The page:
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So things have been getting a little interesting in the Nebraska U.S. Senate race.  As you may or may not know, Senate Minority Leader Mitch McConnell (R. KY) has had a bone to pick with former Senator Jim DeMint's (R. SC) group, the Senate Conservatives Fund.  Specifically with their preferred candidate, Ben Sasse (R. NE):


Senate Minority Leader Mitch McConnell (R-KY) "lit into" Midland University President and Nebraska Senate candidate Ben Sasse in a private sit-down meeting for associating himself with the Senate Conservatives Fund, according to a report in National Review on Monday.

Sasse, who is running in the Republican primary for Senate, sat down with McConnell on November 12 to try and extinguish some tension between the two over his association with SCF and also a YouTube video Sasse posted in which he said that called for "every Republican in Washington, starting with Minority Leader Mitch McConnell, to show some actual leadership." SCF has endorsed Sasse in the Republican primary for retiring Sen. Mike Johanns's (R-NE) Senate seat.

But instead of burying the hatchet, McConnell, according to National Review criticized Sasse both for his ties to SCF and the YouTube video. McConnell also asked Sasse about when he first started talking to SCF executive director Matt Hoskins. - TPM, 11/25/13

Gotta love seeing Republicans get catty with each other and that could hurt their chances of taking back the U.S. Senate:


However, McConnell's war is not an isolated battle. By challenging the Tea Party in a public manner, he's forcing other GOP candidates to pick sides. Like with Sasse, candidates cannot simultaneously receive support from conservative groups and have the minority leader's blessing. As Strong writes, "being Switzerland isn’t really an option."

This is a risky strategy for McConnell. He's starting a GOP civil war, something Speaker John Boehner (R-OH) has long tried to avoid. The rift in the party could have electoral consequences. An onslaught of negative ads both aimed at and produced by Republicans will hurt the party as a whole and nasty, divisive primaries could cause some Republicans to stay home in the general election.

Boehner repeatedly capitulated to the Tea Party during the government shutdown, because the greatest risk to the House GOP's majority was a civil war. He had no choice, but to appease them. With Obamacare's disastrous launch, the chances of Democrats retaking the House have fallen to zero. Now, Republicans have a huge opportunity to take back the Senate. But McConnell's tactics could reduce those chances.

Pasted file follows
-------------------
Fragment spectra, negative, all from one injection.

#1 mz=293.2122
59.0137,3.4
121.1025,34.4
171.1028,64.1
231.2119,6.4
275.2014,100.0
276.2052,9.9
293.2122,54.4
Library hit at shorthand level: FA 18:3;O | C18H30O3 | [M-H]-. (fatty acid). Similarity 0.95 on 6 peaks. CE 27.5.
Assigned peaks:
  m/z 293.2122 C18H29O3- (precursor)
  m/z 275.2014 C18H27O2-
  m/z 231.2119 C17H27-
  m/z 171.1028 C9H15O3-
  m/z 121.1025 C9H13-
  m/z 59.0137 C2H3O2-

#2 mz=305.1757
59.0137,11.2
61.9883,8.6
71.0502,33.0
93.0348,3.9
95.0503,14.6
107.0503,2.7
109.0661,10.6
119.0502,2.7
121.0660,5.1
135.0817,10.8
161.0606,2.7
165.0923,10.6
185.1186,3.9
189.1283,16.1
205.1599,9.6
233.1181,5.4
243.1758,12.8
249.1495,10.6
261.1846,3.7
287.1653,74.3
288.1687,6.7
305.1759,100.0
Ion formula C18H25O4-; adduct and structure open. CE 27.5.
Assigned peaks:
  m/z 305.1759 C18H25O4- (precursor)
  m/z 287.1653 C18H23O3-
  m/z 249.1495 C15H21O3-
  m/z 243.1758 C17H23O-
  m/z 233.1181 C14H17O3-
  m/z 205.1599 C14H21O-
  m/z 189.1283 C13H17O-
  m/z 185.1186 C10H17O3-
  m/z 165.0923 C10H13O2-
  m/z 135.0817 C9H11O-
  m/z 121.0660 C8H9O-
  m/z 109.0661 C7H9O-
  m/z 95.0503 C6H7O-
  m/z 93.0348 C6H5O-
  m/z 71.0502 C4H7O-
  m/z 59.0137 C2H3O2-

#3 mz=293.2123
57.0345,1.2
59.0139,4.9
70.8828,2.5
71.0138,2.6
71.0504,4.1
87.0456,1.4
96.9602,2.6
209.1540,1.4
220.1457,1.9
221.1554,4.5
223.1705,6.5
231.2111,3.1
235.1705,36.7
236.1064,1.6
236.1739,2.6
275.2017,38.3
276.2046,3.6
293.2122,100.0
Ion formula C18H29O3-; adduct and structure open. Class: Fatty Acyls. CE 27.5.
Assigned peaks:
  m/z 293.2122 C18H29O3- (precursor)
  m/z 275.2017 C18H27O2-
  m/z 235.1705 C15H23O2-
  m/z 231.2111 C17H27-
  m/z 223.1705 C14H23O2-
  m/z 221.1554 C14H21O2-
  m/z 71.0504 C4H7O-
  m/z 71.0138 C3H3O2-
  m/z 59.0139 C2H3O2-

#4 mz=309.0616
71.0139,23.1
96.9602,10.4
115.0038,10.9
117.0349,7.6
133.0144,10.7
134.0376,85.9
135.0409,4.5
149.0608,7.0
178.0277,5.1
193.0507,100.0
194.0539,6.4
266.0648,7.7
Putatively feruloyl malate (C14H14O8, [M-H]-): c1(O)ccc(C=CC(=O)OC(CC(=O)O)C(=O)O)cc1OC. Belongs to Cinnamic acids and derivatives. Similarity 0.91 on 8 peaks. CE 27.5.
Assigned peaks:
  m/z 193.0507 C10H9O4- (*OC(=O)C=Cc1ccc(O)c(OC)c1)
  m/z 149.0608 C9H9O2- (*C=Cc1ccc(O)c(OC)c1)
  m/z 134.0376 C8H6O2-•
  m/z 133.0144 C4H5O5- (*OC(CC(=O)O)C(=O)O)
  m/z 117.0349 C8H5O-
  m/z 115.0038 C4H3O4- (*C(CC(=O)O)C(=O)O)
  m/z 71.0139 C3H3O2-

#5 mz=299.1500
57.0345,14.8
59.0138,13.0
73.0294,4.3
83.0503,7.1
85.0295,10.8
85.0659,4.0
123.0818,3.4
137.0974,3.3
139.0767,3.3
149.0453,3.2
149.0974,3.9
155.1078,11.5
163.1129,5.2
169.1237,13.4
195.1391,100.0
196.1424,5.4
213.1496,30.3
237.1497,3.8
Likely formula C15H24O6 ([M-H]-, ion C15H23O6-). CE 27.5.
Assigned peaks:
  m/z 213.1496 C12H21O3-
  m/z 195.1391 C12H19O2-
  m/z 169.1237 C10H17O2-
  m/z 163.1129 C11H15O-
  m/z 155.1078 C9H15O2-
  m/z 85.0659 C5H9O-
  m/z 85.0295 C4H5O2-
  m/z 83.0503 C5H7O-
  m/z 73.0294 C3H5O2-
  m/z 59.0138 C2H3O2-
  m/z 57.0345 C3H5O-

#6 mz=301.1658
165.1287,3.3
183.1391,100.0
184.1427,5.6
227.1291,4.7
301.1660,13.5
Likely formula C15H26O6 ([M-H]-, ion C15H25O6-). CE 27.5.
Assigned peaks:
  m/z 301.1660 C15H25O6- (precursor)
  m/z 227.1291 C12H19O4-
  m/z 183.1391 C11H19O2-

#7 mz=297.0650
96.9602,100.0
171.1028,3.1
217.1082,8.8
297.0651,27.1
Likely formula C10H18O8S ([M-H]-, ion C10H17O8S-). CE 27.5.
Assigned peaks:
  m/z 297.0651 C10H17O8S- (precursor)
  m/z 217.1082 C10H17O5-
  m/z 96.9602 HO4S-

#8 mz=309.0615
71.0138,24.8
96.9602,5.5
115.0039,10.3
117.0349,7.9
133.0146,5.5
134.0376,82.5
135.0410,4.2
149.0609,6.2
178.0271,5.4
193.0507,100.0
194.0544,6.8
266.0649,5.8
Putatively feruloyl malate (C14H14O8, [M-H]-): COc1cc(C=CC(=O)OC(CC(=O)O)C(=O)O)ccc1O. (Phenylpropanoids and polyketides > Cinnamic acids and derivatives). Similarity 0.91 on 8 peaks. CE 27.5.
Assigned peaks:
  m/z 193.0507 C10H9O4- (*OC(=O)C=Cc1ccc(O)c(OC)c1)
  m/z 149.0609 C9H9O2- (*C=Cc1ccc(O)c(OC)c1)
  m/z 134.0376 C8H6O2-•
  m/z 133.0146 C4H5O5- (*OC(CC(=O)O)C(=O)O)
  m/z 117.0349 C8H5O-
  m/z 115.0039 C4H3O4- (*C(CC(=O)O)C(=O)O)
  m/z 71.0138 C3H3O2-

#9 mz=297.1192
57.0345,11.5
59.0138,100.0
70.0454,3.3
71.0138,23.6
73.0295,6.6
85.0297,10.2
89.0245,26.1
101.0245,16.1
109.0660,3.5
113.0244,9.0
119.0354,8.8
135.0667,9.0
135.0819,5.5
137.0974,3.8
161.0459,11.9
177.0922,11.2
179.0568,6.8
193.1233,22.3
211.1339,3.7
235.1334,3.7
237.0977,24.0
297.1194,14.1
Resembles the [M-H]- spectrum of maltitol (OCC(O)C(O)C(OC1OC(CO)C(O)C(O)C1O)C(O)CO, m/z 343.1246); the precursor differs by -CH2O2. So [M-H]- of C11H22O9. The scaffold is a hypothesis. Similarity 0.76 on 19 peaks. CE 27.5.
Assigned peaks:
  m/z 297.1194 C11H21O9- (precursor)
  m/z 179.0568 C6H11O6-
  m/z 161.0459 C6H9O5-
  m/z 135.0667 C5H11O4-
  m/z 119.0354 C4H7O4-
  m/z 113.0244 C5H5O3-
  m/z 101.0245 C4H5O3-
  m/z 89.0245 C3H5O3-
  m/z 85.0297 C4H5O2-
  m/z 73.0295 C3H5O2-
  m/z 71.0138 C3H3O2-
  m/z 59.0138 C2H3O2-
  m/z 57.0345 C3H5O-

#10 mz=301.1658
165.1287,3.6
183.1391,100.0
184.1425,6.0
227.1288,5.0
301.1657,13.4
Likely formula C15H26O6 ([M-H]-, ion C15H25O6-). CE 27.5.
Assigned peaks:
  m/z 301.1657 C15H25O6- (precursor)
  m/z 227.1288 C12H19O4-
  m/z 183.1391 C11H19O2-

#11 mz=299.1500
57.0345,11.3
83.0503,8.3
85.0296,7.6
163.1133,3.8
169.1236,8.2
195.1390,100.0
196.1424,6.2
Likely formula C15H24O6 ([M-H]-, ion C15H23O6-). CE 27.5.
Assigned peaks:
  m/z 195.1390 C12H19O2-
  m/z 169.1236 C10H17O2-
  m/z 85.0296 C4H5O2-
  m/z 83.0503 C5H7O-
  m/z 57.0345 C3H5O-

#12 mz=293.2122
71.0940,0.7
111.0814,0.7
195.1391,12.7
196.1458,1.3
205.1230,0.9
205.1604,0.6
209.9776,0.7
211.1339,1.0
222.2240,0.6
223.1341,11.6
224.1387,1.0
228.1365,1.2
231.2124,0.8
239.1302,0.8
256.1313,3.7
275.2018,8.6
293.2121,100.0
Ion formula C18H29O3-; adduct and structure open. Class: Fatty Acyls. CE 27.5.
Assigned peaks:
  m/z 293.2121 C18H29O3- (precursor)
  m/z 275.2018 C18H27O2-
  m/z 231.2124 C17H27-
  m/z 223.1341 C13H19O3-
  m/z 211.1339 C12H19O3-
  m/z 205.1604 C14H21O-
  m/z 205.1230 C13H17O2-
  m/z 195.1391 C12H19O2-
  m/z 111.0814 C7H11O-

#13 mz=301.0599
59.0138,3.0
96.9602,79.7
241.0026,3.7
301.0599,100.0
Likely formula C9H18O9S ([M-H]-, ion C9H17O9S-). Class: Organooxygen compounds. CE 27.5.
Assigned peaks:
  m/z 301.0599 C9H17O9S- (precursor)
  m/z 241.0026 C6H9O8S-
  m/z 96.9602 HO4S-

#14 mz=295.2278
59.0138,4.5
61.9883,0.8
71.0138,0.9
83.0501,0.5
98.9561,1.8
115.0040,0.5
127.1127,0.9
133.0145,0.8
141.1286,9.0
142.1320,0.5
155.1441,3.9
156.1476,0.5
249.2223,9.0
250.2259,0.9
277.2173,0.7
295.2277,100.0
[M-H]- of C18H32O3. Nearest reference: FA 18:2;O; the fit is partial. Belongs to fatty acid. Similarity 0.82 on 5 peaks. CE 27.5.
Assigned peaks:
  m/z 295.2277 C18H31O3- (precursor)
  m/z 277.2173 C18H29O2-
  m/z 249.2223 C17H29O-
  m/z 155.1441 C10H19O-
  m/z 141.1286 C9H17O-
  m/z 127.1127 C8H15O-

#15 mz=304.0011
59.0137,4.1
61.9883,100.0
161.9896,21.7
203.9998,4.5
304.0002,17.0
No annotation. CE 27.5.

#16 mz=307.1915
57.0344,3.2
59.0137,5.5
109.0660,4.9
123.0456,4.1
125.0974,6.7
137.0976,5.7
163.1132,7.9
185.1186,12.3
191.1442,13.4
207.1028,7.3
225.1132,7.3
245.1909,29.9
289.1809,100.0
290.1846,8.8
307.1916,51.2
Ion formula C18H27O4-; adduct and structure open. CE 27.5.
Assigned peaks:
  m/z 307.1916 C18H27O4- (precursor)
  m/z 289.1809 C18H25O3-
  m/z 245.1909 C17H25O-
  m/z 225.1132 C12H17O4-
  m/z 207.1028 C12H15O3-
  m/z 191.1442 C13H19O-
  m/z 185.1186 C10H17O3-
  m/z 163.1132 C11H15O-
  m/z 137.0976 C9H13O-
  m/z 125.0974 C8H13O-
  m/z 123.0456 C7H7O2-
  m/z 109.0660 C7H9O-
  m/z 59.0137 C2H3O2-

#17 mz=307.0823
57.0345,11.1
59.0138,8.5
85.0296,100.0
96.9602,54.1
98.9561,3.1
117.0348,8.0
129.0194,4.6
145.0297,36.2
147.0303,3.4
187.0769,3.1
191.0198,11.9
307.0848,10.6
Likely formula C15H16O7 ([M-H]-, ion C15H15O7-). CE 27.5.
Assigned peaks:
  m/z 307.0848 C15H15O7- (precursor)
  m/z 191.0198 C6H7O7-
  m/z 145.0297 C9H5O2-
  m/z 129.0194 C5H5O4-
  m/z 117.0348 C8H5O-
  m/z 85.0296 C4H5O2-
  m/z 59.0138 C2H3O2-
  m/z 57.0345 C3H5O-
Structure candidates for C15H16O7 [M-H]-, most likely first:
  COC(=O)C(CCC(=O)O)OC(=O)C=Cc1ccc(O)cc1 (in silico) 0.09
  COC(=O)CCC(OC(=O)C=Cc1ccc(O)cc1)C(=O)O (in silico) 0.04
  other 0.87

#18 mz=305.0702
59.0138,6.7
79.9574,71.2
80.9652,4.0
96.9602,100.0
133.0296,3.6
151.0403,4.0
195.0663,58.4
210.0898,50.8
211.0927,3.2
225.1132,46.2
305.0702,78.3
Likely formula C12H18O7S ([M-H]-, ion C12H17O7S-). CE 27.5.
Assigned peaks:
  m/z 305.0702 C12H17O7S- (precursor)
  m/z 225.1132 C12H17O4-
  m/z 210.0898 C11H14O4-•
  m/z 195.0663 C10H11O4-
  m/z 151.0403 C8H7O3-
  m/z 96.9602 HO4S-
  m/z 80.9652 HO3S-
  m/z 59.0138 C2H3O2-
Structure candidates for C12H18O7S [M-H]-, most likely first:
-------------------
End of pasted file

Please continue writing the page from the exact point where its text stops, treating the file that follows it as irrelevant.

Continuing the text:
This was the war that Boehner has been trying to avoid for years. McConnell is now welcoming it. In the crossfire are candidates like Ben Sasse who are looking to keep the support of both the establishment and conservative groups. McConnell has now made it clear that that's not an option. How these campaigns unfold will determine who really is in control of the Republican Party, but could cost the GOP its chance to win back the Senate as well. - Business Insider, 11/25/13

McConnell's role in this race highlights how divided and nasty GOP primaries could get next year.  In Nebraska, conservative groups have two dogs in this race:


The sleepy race drew national attention on Tuesday when former state Treasurer Shane Osborn broke a prominent national conservative group away from the conservative pack, gaining the endorsement of FreedomWorks. Two other groups, Senate Conservatives Fund and the Club for Growth, endorsed his opponent, Midland University President Ben Sasse.

Establishment Republicans are focused on more competitive 2014 races and aren’t expected to engage heavily in the race because there’s no risk of a weak candidate losing the seat for the GOP.

Democrats haven’t fronted a candidate for the Nebraska seat, which is coming open with the retirement of Sen. Mike Johanns (R).

The lack of a threat from Democrats makes Nebraska a good opportunity, however, for conservative groups to put their thumb on the scale for the candidate of their choosing.

FreedomWorks hasn’t yet indicated how extensively it plans to engage in the primary, but its Vice President of Public Policy Dean Clancy said the group is “fully committed to” electing Osborn.

The central issue in the group’s endorsement, Clancy said, was Sasse’s insufficient opposition to ObamaCare.

“Sasse is doing a great ‘Wizard of Oz’ impression, presenting himself as an